Talking Bread and Baking with Josey Baker of The Mill, San Francisco
"Because I eat so much bread—and I always have—I'm interested in making the most nutritious bread that I can. The most nutritious and the most delicious bread that I can."
A scroll through Josey Baker's picture-studded blog might make you think he's a fun-loving, free-spirited guy with equal passions for baking bread and taking silly pictures with his friends. And, well, that's pretty accurate. Josey is founder and head baker at The Mill, one of San Francisco's newest bakeries. But many San Franciscans have long been familiar with Josey's baking; though The Mill just opened its doors in February, Josey Baker Bread has been a local mainstay for a while.
Josey started baking about three years ago, and at first it was just a casual hobby. He baked a few loaves at home, then a few more, and soon he was constantly experimenting with new techniques and textures. The loaves began to take over his kitchen, so he called upon a few friends to help take them off his hands. Soon, friends started to spread the word and strangers would come knocking, asking to buy loaves of bread. And so Josey Baker Bread was born.
After a big Thanksgiving order in 2010 challenged the capacity of Josey's home oven, he began looking for commercial kitchens to host his growing business. He baked out of spots like Mission Pie, selling his bread over their counter. His growing exposure and larger capacity meant he was soon selling to Bi-Rite Market and Rainbow Grocery, sharing shelf space with big-name bakeries and gaining a wider following.
Nowadays, Josey works at The Mill full-time and is managing a staff of eager baking enthusiasts. He just started to mill his own flour, a process that clearly amplifies the connection he feels to his end product. I chatted with Josey about how he came to love baking bread, what inspired his current loaves, and where The Mill is headed.
So what was life like before The Mill? I had been working at UC Berkeley for five years. I started selling bread just six months after I started baking it, three years ago. I just fell in love immediately and was just baking all the time—so selling it was actually a way to deal with all the excess bread that I was baking. When I quit my job in 2011, I was baking out of Mission Pie. And for a year and a half, I'd bake bread and sell it out of there and out of Bi-Rite Market. And I had a bread subscription, I still have a bread subscription. But it was so different then. It was just me.
How did you learn your technique? I learned mostly through trial and error, and books, and talking to people. It was amazing—I was amazed at how generous people were with what they knew. I'm most interested in baking sourdough whole-grain breads, even though I started out making French-style sourdough. I was definitely attracted to sourdough rather than commercial yeast, mostly because it tasted better in breads than I'd had and made. And so that's definitely still true. But now because I eat so much bread—and I always have—I'm interested in making the most nutritious bread that I can. The most nutritious and the most delicious bread that I can.
What makes bread nutritious? Using whole grains is a good first step, and making sourdough instead of commercial yeast helps out with the nutritional aspects. And being able to use flour that's very freshly milled helps out a lot. I have plenty of anecdotal evidence that fresh-milled sourdough whole grain breads are easier to digest. Everybody who bakes bread like that says that it's better for a million reasons. I'm still hungry for a more nuanced picture about what's actually going on scientifically.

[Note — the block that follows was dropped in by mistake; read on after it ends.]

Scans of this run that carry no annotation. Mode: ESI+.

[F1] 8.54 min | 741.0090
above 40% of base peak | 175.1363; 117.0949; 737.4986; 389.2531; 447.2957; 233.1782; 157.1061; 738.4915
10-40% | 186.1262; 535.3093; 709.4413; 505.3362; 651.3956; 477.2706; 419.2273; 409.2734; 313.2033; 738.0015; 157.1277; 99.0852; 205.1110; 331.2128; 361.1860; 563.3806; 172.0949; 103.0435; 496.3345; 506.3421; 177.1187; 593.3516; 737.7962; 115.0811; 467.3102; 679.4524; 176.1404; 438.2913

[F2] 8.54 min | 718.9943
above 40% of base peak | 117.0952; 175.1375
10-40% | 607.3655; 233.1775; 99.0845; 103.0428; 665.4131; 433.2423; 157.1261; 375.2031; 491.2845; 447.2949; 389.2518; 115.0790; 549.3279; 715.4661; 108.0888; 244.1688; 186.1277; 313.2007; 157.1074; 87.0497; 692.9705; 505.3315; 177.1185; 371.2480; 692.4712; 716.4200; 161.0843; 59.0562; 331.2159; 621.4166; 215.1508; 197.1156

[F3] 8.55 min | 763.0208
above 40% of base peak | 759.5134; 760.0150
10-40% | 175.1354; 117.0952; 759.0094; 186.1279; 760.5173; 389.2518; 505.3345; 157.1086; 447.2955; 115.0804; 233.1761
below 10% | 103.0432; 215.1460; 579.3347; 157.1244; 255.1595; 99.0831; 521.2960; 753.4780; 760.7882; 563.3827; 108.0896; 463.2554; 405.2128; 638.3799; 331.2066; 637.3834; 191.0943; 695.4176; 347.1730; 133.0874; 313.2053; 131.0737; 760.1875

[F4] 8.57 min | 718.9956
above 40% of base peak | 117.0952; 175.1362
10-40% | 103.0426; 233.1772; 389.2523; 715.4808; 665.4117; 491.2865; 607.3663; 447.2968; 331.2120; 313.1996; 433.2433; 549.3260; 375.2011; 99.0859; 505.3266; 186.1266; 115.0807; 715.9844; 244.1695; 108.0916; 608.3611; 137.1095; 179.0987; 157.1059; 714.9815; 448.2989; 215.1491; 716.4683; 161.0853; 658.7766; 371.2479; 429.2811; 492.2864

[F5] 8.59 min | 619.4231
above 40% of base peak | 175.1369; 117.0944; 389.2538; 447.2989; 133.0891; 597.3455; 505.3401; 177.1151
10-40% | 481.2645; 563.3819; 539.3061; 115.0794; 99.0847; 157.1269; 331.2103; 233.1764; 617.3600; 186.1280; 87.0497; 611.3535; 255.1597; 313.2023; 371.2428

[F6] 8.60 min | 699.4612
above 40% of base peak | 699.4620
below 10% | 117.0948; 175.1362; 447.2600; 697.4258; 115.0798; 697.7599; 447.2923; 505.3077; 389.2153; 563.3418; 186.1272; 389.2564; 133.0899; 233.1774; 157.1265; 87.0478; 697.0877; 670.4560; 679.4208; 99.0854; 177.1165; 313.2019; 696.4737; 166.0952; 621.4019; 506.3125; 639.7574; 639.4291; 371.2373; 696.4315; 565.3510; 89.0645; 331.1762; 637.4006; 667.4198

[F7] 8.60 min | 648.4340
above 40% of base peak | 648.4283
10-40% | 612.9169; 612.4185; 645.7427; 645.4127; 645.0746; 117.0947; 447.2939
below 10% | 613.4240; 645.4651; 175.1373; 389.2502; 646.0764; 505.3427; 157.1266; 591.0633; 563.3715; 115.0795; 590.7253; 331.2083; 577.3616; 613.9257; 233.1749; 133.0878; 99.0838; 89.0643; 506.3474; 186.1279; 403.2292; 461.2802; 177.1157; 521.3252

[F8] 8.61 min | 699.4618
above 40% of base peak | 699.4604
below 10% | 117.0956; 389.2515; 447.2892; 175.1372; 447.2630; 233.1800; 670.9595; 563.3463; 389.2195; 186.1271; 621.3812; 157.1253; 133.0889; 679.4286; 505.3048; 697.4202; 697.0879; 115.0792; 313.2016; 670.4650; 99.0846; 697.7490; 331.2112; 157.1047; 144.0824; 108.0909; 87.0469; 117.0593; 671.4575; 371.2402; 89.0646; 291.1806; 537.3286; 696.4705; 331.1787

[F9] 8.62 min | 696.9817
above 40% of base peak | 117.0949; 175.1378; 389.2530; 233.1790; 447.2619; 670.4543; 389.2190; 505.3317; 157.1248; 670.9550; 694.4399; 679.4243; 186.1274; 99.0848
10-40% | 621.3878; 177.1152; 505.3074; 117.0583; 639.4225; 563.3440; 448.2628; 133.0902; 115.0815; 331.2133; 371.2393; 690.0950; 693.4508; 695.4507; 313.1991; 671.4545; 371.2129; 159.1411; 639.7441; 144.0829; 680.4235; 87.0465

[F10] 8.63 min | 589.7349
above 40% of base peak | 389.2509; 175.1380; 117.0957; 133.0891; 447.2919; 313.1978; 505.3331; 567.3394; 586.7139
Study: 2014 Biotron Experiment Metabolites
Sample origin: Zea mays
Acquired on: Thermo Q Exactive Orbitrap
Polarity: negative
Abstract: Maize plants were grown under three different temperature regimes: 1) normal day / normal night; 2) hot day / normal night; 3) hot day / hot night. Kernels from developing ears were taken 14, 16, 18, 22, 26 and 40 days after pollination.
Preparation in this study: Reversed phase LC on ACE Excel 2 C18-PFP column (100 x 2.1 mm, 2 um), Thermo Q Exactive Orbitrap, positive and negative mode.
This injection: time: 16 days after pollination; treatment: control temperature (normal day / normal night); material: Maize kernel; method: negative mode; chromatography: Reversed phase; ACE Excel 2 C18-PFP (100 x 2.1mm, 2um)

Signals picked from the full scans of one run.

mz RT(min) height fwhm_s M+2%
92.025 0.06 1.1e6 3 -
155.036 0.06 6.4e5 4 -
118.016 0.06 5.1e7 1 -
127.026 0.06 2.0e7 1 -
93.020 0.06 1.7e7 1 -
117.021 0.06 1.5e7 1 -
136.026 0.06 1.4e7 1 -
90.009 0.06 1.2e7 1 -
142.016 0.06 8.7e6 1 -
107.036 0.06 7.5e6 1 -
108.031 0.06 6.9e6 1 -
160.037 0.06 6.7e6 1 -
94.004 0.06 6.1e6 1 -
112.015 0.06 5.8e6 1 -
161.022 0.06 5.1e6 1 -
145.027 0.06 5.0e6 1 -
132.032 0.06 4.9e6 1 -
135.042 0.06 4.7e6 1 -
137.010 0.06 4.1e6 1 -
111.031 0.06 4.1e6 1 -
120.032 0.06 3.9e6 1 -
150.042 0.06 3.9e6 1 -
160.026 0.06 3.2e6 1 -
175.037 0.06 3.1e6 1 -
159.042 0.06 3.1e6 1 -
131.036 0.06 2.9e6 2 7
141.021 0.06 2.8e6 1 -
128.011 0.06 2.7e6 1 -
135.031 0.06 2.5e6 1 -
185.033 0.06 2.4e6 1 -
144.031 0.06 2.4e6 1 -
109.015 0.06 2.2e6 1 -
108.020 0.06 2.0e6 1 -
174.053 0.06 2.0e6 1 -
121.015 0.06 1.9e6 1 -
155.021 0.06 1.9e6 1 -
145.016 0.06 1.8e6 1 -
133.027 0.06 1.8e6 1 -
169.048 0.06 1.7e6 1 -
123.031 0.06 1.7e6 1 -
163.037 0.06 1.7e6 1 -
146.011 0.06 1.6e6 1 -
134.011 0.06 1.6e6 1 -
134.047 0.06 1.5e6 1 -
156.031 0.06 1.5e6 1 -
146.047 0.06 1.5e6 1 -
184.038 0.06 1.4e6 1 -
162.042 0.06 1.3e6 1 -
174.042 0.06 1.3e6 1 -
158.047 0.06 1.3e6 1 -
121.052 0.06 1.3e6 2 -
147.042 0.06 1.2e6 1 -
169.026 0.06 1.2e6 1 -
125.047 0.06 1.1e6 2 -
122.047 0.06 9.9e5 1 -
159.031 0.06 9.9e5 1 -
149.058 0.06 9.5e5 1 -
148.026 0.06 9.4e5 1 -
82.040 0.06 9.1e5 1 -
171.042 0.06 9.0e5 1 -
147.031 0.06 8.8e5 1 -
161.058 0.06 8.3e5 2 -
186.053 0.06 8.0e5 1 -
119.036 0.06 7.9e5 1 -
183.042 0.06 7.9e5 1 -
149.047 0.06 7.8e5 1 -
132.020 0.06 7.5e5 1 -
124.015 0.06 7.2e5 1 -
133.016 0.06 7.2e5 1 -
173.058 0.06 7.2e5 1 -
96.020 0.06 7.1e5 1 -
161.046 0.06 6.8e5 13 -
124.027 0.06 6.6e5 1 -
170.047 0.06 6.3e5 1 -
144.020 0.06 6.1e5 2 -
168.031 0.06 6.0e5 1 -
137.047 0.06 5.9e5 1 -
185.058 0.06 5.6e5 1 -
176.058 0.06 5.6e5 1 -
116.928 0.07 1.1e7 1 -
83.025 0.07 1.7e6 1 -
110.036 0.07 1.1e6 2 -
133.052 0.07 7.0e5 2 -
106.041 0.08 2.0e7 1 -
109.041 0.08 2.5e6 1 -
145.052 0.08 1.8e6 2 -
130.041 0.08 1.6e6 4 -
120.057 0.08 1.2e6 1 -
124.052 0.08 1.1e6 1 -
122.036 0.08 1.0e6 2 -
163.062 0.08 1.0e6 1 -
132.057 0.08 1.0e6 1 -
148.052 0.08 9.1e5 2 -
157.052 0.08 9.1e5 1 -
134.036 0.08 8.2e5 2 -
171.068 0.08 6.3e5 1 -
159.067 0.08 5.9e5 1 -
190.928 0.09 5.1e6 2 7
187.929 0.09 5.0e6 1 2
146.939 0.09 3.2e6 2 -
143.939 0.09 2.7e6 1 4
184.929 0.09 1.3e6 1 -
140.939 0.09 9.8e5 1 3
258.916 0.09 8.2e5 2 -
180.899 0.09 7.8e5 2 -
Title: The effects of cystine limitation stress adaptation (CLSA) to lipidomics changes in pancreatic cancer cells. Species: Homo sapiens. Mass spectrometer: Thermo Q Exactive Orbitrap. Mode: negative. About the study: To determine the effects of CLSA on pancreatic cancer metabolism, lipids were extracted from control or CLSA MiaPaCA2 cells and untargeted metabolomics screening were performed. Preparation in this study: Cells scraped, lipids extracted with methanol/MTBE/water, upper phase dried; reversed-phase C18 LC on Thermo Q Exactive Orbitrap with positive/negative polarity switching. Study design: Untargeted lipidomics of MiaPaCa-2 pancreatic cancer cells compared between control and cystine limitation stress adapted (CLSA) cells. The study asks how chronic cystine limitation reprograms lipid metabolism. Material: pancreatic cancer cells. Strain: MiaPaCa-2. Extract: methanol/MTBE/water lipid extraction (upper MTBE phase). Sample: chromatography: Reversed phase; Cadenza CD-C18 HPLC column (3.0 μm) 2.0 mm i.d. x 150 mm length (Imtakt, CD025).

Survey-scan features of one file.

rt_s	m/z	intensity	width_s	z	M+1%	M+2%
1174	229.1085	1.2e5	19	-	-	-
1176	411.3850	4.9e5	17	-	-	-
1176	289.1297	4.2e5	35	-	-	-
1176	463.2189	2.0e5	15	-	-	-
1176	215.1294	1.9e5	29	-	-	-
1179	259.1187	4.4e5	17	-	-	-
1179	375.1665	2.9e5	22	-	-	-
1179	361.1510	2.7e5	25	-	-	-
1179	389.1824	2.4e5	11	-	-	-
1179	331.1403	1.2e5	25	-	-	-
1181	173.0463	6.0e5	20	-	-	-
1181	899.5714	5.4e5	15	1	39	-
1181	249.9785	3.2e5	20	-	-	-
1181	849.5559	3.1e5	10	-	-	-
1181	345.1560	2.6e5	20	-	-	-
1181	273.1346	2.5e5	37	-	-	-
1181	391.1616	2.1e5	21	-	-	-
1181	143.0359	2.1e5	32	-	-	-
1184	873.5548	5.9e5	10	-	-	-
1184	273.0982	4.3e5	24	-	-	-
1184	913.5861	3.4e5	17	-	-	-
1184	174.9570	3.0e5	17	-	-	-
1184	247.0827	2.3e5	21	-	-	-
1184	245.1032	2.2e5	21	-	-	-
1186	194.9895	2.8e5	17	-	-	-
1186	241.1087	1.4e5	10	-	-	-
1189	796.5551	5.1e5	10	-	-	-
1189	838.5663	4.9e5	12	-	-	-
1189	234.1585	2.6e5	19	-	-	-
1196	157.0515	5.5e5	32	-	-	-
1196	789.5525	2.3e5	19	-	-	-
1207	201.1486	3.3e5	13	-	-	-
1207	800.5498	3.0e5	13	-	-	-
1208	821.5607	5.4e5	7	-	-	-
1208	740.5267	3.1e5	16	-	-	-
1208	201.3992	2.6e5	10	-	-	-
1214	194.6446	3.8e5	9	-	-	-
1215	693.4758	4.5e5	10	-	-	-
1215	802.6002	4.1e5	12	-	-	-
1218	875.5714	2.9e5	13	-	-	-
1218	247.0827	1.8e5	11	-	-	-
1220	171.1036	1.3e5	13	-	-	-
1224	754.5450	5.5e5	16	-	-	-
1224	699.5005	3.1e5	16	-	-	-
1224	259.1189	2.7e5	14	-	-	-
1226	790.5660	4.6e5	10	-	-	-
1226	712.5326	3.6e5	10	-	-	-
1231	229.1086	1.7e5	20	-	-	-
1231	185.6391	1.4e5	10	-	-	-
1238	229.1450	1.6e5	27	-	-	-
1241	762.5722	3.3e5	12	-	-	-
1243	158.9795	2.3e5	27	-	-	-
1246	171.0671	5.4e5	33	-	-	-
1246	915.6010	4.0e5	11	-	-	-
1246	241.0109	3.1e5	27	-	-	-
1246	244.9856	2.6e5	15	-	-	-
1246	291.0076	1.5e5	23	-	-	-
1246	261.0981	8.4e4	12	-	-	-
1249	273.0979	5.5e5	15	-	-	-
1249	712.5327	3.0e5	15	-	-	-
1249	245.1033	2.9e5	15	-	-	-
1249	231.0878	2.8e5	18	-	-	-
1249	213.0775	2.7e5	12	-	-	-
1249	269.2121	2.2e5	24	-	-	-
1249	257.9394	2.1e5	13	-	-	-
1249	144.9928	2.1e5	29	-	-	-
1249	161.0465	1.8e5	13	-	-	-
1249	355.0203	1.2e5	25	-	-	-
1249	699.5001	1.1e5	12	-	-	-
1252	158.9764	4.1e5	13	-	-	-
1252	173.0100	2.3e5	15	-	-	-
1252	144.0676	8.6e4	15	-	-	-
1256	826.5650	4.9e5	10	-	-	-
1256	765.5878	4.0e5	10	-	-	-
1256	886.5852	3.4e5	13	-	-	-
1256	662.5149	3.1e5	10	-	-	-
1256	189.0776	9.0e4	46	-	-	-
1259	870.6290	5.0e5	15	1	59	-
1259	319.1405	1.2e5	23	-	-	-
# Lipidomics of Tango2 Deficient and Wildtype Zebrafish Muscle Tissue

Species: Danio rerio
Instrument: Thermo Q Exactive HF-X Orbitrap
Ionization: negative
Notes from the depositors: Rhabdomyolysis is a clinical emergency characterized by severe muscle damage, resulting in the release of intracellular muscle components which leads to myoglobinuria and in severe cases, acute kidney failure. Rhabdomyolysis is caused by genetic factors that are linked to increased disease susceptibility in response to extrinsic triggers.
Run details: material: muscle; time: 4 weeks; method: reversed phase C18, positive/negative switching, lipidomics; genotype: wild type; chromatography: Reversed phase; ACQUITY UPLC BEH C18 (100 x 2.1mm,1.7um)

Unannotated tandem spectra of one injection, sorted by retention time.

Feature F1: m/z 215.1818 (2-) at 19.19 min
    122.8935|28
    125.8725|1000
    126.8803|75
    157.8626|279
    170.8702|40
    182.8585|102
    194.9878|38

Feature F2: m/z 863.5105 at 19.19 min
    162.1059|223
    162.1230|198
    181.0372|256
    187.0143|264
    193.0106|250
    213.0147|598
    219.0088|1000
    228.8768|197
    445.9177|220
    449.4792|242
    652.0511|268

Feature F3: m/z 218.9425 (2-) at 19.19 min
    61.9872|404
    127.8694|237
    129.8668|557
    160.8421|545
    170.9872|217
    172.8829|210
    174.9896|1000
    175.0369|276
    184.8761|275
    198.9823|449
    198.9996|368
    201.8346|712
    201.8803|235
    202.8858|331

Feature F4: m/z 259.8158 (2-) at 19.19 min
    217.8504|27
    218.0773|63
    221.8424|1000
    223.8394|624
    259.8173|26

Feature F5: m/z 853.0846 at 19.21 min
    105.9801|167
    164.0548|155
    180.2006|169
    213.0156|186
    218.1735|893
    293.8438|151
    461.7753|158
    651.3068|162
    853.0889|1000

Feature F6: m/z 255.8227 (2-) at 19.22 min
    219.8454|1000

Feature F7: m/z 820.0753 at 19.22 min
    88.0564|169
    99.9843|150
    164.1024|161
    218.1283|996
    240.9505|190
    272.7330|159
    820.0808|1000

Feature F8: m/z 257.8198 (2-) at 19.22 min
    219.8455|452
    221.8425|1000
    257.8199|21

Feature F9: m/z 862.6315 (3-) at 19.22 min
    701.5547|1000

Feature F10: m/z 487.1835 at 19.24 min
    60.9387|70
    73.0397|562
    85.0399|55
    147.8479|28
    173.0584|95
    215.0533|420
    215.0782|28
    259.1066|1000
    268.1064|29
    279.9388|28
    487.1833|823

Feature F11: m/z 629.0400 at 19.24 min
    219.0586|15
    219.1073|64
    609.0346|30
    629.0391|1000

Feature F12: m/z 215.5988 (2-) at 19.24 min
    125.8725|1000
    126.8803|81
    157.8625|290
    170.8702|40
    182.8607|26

Tell me about the Mill. How did that idea come about? That was really inspired by Dave Miller out in Chico. He's really a one-man show—he mills all his flour himself and makes the bread himself and sells it at farmers markets. I started to get interested in milling when we were early in the process of building the bakery. And I was totally awestruck by this man and the bread he was making and the way he was making it. And I think I was really looking for a mentor because I'd never been to school for it, I'd never worked in a bakery—I didn't have that training, that upbringing, that model. So Dave was generous enough to let me come out to his bakery once a week last summer. I'd drive out there, mill my flour, make it into bread, and then bring it back to San Francisco. So, now I'm learning how to use the mill. The plan is eventually to start sourcing from farmers around here who are growing grains for bread.
What's your favorite loaf in the shop? Right now I think it's probably the dark rye, especially because we just started milling all that flour. I'm also really happy with our whole wheat, which is really coming into its own. Just the other day was the first day that I made a loaf with the fresh milled whole wheat, and it was like, I was...it was amazing. I couldn't believe that I made it.
So what's in store for The Mill? We'll probably eke production upwards, but not too much more. I didn't design the space to be able to make much more bread than we're making, and that's fine. I really like the idea of staying as close to a neighborhood bakery as we can. I find that there's an underlying assumption that success means growth, but I'm interested in lateral growth: what new things can we discover and how far can we push the quality of what we're making? But time will tell.
About the Author: Leah Douglas loves learning about, talking about, reading about, and consuming food. Her other work can be found at her website.